Business inventories are expanding at a record level:
business inventory
This can be seen as a good thing or that businesses are projecting too high of consumer spending in the months to come.  Whatever the case may be, businesses are betting on robust consumer spending.  However, looking at recent consumer spending habits we realize that many are simply doing the same song and dance by going into debt to purchase things they cannot afford.
Excess Reserves
We keep hearing about the record in the stock market and the so-called recovery yet banks are still reluctant to lend to Americans in spite of the recession ending officially in the summer of 2009:
excess reserves
These are funds available from banks to put into action.  Since debt equals money in our country, banks have the full power to create money out of thin air.  How so?  Walk into a bank and try to qualify for a personal loan.  This money does not currently exist.  The bank can bring it out of thin air simply by making the loan.  This applies to student debt, auto loans, mortgages, credit cards, and all other forms of debt.  However, banks are fully content with keeping their reserves high earning near zero interest instead of taking the risk of lending out to the public.  After all, once money is “created” it can be destroyed if someone cannot pay it back.
The Fed has succeeded in making the too big to fail even bigger without really fixing the underlying financialziation of our society.
Too Big to Fail
Too big to fail was largely a reason our system melted down so epically in 2007 and 2008.  Yet nothing has been done to fix this.  Instead, the too big to fail have gotten even bigger in fewer hands:
too big to fail
A few banks control most financial assets in the nation.  These banks are now funding and providing loans to the top percent of society to buy up real estate as investments driving up real estate value while US household incomes go stagnant.  Now that banks are as profitable as ever, they rather not lend to the US public.
Not working enough
Banks have a lifeline to the Fed and government.  The public does not.  This is why the middle class continues to shrink.  Just look at average hours worked:
average weekly hours worked
The trend has gone from nearly 40 hours a week worked back in the 1960s to closer to 34 hours today.  That is a big fall largely due to a massive surge in part-time work.  We also have many working in low wage service work.  The animal spirits are out again and many are simply trying to pretend they are middle class again by going into massive debt to spend on things they truly cannot afford.  Auto loans are one major industry that exposes this trend.  Yet these are not wealth building assets.  The wealth is aggregated in very few hands and the public feels this at some level but it is yet to be seen what will come from this.  We’ll see in the next election cycle if the status quo continues to roll along.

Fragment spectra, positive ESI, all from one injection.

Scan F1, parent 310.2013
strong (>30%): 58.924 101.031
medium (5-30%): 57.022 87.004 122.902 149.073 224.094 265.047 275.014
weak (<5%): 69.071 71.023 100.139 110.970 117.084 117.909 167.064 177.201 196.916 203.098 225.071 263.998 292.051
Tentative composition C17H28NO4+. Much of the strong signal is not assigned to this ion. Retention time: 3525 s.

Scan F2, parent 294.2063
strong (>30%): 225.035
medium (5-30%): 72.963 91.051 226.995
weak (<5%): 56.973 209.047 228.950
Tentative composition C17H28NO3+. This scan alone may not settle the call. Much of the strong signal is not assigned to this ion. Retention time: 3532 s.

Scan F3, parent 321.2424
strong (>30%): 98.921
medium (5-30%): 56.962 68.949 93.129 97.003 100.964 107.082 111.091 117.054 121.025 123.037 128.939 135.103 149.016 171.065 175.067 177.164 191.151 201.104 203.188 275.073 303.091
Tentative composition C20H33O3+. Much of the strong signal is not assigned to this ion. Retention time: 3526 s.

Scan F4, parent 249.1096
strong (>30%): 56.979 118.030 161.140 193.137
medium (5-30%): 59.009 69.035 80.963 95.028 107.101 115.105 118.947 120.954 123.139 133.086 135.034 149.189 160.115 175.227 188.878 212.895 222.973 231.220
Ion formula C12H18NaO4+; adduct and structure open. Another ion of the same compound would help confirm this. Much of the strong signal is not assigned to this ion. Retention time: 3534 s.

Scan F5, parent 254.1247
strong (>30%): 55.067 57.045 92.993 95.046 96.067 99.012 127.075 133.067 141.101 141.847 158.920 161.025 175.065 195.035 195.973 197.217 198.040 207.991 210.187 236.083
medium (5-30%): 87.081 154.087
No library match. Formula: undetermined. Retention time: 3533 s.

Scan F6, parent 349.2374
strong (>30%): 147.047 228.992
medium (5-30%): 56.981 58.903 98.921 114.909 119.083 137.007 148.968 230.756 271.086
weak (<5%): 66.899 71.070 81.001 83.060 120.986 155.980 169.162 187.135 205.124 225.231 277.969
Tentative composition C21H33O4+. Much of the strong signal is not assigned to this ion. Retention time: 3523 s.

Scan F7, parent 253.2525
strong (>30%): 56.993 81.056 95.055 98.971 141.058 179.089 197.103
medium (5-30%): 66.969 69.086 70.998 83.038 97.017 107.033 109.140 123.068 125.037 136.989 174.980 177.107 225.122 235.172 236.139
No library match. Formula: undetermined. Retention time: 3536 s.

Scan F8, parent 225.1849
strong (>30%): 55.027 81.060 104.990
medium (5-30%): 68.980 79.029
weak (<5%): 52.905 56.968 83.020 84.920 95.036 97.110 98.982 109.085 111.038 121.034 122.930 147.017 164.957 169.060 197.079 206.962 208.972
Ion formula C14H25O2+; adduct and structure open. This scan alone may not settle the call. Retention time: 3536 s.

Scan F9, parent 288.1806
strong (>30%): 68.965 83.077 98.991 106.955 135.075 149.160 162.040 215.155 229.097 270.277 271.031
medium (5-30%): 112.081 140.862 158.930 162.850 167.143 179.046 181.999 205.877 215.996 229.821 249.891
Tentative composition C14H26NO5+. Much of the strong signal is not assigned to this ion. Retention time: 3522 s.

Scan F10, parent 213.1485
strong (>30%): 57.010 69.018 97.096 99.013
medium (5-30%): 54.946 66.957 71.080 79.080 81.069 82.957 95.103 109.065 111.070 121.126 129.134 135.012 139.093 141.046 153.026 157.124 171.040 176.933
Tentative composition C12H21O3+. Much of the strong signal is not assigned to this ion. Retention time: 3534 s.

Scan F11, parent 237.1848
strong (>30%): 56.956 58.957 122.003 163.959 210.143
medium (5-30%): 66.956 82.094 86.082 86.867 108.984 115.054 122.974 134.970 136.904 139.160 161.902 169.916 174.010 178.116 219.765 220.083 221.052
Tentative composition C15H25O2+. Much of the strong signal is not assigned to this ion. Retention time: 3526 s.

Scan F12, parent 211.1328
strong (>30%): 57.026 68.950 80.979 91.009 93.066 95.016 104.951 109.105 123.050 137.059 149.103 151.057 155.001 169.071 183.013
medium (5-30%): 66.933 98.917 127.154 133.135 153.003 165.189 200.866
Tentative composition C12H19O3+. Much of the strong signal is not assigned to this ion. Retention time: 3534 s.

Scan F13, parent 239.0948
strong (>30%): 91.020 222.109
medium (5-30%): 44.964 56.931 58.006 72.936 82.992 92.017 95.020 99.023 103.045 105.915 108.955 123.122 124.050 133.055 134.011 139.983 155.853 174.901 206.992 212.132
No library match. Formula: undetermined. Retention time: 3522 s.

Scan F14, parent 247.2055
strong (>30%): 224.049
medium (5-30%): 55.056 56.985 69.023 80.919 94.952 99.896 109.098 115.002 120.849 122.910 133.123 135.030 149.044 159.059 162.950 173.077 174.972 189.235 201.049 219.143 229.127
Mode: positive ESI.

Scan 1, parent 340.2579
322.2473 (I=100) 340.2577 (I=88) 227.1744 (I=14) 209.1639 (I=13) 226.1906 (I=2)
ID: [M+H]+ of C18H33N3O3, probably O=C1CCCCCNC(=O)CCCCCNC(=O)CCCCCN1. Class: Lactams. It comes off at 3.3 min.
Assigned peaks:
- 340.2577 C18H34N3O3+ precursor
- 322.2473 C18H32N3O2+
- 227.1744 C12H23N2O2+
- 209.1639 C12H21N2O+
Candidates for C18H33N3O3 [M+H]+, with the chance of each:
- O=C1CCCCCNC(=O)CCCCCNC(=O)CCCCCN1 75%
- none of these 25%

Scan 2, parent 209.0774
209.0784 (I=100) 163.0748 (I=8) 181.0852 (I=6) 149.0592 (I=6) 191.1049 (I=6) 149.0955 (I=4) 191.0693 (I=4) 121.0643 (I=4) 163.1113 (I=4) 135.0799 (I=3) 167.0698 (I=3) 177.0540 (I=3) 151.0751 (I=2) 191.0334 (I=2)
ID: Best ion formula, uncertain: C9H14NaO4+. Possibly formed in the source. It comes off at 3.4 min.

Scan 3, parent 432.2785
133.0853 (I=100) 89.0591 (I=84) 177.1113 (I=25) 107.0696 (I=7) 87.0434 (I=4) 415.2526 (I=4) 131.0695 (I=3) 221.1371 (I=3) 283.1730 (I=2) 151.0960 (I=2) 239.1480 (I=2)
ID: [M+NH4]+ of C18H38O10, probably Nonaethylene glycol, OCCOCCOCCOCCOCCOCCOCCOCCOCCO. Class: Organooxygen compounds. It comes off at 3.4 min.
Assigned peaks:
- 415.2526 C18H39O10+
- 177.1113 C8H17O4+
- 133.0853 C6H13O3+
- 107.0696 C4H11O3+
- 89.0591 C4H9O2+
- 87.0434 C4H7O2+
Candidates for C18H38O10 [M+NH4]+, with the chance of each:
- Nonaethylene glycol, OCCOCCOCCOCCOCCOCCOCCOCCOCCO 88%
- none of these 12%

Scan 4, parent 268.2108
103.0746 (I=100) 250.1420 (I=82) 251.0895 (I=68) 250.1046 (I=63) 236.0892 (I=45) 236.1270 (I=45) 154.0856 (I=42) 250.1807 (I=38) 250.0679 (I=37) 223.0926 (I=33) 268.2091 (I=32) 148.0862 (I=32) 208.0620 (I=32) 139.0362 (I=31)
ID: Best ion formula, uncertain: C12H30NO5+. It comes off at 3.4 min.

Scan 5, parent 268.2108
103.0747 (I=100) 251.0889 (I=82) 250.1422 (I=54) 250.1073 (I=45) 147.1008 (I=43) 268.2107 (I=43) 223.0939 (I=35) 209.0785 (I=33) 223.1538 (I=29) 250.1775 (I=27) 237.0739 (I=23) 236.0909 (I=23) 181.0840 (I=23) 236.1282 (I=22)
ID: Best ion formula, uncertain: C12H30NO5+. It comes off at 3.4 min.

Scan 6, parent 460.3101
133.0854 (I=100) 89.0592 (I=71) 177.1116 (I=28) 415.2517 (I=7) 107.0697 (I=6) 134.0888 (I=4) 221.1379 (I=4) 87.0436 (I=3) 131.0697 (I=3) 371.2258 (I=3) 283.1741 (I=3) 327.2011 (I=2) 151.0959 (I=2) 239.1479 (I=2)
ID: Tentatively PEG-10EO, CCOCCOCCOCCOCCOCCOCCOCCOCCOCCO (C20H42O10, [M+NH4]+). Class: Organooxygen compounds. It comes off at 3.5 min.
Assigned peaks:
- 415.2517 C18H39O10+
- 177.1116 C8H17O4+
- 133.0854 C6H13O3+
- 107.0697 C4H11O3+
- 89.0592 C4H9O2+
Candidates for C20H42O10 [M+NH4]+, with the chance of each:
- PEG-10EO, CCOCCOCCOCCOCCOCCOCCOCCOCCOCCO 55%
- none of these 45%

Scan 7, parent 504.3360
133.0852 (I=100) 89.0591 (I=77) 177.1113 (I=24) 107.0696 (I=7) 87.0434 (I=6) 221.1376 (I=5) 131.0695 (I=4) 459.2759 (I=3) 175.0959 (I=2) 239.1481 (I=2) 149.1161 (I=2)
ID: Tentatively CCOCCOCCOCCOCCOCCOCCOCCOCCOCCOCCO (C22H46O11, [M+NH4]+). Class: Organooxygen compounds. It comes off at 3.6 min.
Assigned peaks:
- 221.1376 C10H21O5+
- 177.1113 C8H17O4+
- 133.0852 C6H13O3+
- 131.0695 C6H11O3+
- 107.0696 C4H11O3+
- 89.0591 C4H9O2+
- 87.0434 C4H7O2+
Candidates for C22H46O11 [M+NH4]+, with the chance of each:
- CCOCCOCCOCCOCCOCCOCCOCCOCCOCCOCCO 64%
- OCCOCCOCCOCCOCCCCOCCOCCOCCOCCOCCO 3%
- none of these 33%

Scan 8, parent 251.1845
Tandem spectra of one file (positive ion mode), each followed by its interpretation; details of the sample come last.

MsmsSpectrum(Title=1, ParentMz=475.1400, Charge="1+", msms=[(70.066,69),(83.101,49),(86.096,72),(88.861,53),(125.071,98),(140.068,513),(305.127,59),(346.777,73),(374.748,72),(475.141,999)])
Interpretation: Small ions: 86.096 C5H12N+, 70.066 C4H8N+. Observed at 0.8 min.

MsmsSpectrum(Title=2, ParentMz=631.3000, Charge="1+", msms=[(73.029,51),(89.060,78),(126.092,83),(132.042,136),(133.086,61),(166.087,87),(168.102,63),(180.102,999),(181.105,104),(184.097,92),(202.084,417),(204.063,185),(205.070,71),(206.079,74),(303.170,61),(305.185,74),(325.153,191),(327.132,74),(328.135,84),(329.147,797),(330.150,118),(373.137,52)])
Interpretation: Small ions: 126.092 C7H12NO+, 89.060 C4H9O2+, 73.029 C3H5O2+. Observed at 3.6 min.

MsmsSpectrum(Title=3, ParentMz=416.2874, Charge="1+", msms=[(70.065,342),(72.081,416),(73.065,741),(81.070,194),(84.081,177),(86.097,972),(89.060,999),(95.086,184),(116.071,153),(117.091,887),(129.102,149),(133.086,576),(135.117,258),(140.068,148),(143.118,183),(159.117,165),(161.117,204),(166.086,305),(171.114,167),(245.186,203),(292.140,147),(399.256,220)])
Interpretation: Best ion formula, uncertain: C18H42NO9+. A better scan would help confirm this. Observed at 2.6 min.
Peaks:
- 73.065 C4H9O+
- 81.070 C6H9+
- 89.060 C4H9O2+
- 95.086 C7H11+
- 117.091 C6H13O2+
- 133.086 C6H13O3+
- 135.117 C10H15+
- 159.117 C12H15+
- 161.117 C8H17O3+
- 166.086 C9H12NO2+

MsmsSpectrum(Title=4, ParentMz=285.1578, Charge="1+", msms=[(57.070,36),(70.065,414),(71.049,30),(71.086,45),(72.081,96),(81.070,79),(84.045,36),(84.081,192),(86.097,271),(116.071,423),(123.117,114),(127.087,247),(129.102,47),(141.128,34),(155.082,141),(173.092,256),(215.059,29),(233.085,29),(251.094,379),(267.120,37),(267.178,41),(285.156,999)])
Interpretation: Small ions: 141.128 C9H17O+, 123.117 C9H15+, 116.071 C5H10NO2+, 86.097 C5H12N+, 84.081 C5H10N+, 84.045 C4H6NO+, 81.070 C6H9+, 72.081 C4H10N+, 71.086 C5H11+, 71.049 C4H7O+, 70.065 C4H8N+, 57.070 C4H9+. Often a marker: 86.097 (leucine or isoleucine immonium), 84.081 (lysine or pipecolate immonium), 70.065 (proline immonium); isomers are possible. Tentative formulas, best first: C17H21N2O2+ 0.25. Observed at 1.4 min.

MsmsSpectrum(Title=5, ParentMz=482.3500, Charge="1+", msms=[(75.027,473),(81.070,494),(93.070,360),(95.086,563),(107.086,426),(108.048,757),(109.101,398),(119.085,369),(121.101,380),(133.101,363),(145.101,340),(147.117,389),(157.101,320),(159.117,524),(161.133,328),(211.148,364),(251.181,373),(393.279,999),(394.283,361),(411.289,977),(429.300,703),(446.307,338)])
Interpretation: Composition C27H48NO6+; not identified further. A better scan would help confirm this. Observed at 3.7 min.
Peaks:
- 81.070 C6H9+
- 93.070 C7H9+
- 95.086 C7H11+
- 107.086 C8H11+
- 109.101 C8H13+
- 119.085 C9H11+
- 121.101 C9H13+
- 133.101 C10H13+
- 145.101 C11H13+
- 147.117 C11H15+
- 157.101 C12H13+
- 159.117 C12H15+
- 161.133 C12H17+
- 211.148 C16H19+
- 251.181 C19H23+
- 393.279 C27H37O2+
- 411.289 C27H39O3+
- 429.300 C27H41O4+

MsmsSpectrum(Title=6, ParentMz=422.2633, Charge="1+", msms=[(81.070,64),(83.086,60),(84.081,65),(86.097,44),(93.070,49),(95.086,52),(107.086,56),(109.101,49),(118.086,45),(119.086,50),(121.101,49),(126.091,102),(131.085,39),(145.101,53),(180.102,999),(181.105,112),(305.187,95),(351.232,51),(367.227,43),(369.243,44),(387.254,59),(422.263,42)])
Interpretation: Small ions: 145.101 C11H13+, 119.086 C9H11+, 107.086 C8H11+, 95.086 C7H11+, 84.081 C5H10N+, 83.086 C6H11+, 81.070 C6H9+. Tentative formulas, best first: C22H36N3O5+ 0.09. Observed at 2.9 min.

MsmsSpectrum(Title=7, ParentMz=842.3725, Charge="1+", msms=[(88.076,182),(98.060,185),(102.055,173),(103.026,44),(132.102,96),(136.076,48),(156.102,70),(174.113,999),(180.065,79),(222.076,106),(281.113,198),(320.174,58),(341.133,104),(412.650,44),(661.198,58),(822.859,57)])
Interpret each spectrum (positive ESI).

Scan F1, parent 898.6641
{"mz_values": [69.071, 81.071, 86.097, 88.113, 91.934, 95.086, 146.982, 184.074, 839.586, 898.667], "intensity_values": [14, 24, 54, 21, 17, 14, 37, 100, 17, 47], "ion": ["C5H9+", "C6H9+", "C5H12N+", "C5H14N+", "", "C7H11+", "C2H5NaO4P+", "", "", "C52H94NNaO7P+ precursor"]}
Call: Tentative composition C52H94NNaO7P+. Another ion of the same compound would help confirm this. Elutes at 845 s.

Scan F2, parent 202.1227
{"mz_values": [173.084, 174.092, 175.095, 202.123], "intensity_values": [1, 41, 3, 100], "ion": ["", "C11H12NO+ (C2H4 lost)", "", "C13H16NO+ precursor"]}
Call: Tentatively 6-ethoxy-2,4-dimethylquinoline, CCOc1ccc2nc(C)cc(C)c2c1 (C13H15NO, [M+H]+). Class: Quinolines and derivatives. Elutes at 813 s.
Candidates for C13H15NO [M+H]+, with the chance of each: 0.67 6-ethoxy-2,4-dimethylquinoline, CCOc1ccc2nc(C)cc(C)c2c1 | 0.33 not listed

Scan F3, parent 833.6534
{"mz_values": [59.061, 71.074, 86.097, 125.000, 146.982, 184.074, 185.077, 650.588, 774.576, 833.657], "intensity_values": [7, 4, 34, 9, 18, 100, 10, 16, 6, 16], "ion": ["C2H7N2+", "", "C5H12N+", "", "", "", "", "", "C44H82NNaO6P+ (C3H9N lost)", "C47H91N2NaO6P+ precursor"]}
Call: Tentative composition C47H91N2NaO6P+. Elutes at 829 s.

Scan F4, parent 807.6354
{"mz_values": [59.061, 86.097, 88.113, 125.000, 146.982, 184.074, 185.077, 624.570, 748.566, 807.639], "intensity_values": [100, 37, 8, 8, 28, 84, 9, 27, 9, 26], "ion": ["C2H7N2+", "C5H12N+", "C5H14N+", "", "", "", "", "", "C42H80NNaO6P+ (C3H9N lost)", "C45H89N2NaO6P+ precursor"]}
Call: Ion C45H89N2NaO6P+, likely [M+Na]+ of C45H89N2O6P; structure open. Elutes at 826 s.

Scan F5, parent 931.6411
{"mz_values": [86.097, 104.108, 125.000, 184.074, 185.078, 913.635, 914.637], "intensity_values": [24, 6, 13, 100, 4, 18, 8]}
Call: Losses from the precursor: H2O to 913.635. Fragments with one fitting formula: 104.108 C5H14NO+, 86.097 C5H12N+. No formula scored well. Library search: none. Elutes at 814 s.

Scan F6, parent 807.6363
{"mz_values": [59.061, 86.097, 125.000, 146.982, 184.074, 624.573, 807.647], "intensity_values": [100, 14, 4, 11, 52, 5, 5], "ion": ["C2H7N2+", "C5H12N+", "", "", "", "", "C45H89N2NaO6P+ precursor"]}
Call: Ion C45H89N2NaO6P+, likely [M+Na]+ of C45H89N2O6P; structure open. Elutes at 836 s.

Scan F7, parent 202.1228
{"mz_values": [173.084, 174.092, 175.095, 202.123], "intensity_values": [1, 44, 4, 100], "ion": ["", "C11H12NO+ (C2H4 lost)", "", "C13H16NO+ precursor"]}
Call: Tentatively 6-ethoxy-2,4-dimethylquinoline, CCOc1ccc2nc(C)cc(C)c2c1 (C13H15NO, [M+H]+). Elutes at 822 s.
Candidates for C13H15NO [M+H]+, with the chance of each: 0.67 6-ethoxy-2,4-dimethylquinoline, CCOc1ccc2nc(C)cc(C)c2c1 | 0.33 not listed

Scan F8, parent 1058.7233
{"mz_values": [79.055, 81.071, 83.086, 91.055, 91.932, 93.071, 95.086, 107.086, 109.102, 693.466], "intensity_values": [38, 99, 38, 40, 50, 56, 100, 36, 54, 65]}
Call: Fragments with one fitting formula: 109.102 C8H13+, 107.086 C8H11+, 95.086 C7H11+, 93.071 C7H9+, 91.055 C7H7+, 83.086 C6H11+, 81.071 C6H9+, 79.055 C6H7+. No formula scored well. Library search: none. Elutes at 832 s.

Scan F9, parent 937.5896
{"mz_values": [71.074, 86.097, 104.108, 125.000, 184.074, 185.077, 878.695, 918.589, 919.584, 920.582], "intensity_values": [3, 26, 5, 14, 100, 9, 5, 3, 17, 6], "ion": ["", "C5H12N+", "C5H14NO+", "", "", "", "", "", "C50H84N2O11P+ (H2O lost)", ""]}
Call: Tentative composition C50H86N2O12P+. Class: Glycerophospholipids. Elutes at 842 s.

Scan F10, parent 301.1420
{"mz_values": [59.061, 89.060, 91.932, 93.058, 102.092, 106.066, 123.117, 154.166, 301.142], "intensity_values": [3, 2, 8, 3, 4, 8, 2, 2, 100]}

Up to 2.5m will take out a loan this Christmas just to heat their home –as families cancel their turkey to cut costs

  • 7m adults plan to take out a loan to cover extra costs this Christmas
  • Two-thirds will cut the cost of Christmas by saving on festive food, spending less on presents and socialising
  • One in ten will forego the turkey this year
By Rachel Rickard Straus

Millions of cash-strapped families across the UK will take out loans just to keep their homes heated over Christmas, a new survey claims.
As many as seven million adults plan to take over a loan over the festive period to cover the extra costs this Christmas.
More than a third of these will use loans just to pay their winter energy bills and around four million people (57 per cent) will borrow just to put festive food on the table.
Cutting costs: Millions are reining back their spending on Christmas presents this year
Cutting costs: Millions are reining back their spending on Christmas presents this year

The findings from affordable housing provider Circle Housing come as energy bill hikes start to kick in, hitting hard-pressed consumers who are already struggling to deal with rising food costs and stagnant wage growth.